Lower Red Rock Lake
Some days are diamonds - at least that is what the song says. And, while I don't often agree with the popular song' lyrics, I must say, the afternoon we spent on Lower Red Rock Lake had all the elements of a 'diamond day'. Cerulean - on the deep end - skies. Golden fields. Majestic mountain backdrops. Clear water. A comfortable breeze. A few surprises. Ahhh - what a day!
Lower Red Rock Lake, like its eastern cousin Upper Red Rock Lake, dominate Montana's Centennial Valley. Set aside as a wildlife refuge in the early 1930's, this area is one of the few remaining completely undeveloped locations of any size in the lower 48. While the refuge protects about 65,000 acres, conservation easements limit further development on almost all the surrounding private landholdings.
Both lakes provide superb waterfowl habitat. Both are shallow (probably never more than 10 to 12 feet in depth). Both are inaccesible, except during a limited time frame by non-motorized watercraft, year-round. Thus both are home to wildlife who rarely see their two-legged co-inhabitants. Of course this makes the experience that much better for those of us who prefer the less-developed side of life.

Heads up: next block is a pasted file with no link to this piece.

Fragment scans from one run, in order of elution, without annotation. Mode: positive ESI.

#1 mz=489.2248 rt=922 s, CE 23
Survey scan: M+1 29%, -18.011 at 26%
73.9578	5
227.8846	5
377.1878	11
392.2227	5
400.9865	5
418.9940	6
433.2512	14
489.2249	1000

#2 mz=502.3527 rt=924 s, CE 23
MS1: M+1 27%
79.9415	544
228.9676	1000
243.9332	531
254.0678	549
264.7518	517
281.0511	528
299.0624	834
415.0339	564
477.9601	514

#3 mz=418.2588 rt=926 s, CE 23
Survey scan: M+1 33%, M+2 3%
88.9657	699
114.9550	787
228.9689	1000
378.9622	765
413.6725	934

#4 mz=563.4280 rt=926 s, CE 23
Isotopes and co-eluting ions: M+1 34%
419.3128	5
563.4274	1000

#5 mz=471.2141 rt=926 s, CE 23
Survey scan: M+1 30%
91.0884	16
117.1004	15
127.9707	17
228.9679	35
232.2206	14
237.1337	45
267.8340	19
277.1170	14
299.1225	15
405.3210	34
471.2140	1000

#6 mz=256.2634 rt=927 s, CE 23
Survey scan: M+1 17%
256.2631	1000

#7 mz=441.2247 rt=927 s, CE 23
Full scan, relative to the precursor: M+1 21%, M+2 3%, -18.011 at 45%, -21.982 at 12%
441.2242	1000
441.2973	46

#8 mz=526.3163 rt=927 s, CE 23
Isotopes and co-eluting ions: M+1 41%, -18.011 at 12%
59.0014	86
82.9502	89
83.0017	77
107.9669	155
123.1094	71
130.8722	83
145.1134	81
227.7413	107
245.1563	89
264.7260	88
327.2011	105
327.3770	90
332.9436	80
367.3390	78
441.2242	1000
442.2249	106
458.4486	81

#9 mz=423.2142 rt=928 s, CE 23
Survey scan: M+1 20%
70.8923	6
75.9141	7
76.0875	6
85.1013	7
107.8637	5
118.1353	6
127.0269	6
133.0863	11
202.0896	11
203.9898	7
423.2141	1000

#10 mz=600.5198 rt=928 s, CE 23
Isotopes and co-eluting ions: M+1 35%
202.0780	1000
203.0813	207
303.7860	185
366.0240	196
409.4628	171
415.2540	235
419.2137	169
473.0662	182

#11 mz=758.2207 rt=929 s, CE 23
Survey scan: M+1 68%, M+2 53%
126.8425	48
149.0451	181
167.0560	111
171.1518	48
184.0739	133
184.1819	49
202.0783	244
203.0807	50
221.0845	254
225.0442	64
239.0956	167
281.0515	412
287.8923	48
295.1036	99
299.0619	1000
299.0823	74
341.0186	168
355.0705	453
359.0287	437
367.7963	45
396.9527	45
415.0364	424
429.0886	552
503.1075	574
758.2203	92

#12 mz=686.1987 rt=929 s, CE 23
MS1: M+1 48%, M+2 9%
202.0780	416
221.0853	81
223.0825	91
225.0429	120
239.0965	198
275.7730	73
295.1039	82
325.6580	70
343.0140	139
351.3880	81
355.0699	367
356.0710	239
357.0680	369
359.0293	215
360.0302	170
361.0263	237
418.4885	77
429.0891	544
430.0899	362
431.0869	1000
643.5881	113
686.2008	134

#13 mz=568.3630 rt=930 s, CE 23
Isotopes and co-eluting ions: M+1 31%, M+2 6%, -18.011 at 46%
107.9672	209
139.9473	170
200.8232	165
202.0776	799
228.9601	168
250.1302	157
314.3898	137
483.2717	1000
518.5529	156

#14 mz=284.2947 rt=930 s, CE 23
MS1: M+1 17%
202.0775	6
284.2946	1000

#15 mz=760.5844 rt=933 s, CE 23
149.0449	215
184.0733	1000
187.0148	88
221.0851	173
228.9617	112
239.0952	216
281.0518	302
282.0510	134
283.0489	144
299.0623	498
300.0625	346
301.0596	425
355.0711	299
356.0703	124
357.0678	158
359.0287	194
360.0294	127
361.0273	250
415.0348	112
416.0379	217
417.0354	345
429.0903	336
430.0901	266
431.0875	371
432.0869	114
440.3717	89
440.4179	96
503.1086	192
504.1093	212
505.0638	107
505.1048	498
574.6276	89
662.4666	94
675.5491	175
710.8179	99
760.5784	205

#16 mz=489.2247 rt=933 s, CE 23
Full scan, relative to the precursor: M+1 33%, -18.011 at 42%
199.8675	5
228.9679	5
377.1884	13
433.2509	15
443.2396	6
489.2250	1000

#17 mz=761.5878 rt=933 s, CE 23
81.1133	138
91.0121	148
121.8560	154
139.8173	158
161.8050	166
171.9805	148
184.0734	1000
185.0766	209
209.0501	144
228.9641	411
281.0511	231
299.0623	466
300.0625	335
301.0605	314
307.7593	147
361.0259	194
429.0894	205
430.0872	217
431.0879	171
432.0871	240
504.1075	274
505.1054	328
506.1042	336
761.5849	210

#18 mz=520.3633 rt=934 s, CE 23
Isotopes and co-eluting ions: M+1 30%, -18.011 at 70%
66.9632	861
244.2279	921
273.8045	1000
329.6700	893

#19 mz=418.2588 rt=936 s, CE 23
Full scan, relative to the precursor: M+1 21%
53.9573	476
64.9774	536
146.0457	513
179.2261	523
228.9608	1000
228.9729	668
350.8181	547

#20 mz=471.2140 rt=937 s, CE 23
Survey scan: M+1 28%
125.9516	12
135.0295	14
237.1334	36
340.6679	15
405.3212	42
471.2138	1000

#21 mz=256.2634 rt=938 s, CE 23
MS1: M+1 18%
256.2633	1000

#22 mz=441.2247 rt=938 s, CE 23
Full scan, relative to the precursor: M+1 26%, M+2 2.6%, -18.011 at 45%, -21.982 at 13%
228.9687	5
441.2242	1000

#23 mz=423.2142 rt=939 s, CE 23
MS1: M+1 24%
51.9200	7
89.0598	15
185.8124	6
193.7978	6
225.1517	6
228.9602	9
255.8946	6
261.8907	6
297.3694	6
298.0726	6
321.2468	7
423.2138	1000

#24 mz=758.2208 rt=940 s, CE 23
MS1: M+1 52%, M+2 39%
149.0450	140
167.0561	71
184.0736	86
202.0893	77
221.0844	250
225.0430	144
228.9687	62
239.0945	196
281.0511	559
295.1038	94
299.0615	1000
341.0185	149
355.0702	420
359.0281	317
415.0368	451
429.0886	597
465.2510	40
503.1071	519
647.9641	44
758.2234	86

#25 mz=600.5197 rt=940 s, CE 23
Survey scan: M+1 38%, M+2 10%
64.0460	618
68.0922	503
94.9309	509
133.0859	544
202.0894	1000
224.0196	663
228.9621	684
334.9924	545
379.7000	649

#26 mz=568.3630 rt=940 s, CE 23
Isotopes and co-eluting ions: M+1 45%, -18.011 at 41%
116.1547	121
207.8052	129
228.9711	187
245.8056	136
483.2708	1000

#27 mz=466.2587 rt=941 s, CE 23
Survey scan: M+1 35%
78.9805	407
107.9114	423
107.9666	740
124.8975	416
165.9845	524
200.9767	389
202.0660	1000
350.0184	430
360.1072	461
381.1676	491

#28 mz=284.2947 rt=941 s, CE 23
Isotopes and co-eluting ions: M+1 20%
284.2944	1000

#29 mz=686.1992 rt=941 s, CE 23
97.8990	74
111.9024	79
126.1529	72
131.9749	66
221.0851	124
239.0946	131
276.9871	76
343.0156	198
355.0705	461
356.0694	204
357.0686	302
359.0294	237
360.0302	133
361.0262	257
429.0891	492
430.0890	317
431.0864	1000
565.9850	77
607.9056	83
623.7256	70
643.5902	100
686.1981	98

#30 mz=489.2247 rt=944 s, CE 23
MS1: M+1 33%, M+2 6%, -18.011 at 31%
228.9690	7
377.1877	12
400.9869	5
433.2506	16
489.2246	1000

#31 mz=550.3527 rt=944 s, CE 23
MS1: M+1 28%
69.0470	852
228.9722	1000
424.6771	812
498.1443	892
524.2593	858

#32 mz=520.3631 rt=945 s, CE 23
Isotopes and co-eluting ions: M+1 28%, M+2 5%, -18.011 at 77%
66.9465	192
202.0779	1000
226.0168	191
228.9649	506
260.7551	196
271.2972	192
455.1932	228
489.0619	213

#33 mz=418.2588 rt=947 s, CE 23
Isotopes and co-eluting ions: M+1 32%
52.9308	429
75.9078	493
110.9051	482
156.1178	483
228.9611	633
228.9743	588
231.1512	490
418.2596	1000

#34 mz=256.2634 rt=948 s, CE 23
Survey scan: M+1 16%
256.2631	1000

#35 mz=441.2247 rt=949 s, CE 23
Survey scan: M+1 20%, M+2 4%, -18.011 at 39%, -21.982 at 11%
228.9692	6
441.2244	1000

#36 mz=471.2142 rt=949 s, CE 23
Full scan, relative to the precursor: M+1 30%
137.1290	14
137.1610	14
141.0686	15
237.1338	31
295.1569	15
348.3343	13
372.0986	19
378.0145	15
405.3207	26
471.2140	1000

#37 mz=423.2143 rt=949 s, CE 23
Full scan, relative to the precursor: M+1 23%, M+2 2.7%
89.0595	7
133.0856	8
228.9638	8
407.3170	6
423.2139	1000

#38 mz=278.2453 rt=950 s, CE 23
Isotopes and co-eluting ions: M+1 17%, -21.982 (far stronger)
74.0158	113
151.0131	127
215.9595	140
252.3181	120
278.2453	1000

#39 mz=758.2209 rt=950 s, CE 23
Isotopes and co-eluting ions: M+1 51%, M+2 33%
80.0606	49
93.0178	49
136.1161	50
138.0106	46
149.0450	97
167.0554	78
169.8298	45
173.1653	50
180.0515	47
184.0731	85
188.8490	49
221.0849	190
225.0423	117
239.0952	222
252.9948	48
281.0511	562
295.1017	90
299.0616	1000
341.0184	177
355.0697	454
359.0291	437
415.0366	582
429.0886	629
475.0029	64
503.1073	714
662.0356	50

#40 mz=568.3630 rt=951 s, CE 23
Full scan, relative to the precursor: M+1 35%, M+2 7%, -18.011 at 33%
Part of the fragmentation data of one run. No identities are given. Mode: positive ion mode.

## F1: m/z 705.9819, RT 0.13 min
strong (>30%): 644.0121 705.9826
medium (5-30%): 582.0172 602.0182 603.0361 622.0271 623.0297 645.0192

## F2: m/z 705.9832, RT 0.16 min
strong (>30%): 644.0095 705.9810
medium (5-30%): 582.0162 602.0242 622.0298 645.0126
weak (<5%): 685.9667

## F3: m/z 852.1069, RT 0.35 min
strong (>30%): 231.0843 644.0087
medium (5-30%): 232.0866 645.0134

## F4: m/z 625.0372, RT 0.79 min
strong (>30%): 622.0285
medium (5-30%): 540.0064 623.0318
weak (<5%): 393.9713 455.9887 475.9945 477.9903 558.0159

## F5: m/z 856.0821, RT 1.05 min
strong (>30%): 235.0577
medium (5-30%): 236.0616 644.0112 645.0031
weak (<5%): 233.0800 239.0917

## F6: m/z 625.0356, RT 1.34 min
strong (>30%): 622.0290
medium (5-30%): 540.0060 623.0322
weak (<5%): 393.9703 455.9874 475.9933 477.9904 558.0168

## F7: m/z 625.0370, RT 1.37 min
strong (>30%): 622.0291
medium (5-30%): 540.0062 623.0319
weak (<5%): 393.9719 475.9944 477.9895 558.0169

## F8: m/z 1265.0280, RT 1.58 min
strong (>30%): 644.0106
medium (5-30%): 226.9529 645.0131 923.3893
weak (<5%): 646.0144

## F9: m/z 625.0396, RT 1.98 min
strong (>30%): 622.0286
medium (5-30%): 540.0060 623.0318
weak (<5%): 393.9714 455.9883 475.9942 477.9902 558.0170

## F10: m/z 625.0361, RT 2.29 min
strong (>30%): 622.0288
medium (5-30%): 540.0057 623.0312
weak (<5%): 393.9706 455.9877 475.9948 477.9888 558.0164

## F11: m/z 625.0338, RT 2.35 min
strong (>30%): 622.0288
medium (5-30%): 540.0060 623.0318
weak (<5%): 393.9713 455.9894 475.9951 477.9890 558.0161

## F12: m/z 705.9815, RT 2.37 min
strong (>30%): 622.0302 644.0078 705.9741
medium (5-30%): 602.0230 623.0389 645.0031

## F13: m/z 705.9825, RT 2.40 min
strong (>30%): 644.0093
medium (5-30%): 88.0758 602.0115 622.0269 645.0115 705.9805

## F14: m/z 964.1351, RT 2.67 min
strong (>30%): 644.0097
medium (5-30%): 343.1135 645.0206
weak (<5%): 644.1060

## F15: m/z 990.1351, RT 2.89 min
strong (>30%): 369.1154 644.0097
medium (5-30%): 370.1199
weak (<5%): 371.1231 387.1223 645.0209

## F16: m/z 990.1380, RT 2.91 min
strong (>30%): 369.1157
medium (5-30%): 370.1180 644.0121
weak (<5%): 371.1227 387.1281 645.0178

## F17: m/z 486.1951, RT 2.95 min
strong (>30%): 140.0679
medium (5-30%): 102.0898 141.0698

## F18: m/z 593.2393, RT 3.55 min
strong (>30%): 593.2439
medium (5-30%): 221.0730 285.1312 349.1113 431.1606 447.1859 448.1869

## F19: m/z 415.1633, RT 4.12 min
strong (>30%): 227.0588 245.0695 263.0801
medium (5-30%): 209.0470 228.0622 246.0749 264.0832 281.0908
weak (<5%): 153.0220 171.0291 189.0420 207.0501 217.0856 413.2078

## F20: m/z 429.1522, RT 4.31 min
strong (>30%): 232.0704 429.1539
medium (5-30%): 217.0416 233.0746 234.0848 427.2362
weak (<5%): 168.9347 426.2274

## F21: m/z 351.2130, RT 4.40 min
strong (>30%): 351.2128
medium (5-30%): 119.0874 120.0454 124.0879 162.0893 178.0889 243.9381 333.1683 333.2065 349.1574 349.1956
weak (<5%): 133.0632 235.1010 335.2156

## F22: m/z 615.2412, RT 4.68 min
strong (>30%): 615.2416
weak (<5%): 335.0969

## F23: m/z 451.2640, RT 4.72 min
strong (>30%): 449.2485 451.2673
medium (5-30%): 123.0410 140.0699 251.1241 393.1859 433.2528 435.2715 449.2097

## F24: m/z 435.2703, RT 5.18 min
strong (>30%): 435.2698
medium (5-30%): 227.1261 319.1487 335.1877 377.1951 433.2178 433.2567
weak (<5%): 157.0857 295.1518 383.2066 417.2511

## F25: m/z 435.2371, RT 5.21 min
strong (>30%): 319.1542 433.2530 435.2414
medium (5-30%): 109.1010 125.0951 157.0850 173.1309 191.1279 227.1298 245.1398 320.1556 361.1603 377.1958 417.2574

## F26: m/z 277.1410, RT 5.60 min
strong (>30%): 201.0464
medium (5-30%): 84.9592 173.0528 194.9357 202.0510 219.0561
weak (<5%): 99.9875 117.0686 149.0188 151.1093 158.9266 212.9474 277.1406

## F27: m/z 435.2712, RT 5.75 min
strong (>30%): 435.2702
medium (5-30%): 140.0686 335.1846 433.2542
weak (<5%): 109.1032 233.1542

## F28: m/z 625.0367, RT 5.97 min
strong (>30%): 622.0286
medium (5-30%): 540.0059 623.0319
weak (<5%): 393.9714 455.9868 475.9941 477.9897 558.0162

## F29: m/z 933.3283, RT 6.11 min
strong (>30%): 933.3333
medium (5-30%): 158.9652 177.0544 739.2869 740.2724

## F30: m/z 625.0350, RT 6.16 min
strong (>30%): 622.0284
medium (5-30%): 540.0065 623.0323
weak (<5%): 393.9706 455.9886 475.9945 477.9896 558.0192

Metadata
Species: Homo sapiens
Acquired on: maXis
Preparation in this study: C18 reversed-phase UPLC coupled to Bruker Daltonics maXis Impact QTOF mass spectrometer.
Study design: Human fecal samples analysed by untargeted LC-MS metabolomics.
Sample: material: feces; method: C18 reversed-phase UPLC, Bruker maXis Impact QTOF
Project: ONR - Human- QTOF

Since the youngest member of our party is still learning to row - well, to row with the ability to get from point A to point B - most of the family climbed into the canoe while I prepared to embark in my trusty kayak. Our destination? Well, that was a little up in the air. However, we knew we wanted to explore the lake a bit, and perhaps travel up one of the source streams.
One challenge faced by Red Rock Lakes' explorers is the weather. Perhaps you've read my 2009 post about our explorations of Upper Red Rock Lake. If so, you might recall the LONG PULL back across the lake to our launching point. The wind, while no where near its typical blustery self, added an unwanted degree of challenge to our day. Thus, as I looked across the placid surface of Lower Red Rock Lake which perfectly reflected Sheep Mountain to the east, I couldn't help but hope it stayed this calm.
The views were magnificent. From the Centennial Range to our south, to Jefferson to our east, to the Madisons to our north - there wasn't a bad view to be seen!
Much of the water which passed under our crafts that day looked more like a jungle than a lake. They say there are fish in these lakes - big fish. I know there are waterfowl - including diving ducks. However, while there were places we could see the lake bottom a few feet below our boat's bellies, much of the lake looked too thick to penetrate.
Our journey started on Lower Red Rock Lake's western shore. Since Upper Red Rock Lake sat to the east, we figured we'd have to head in that direction to find the connecting waterway. As we approached the eastern shoreline, I realized we were being watched by a local resident.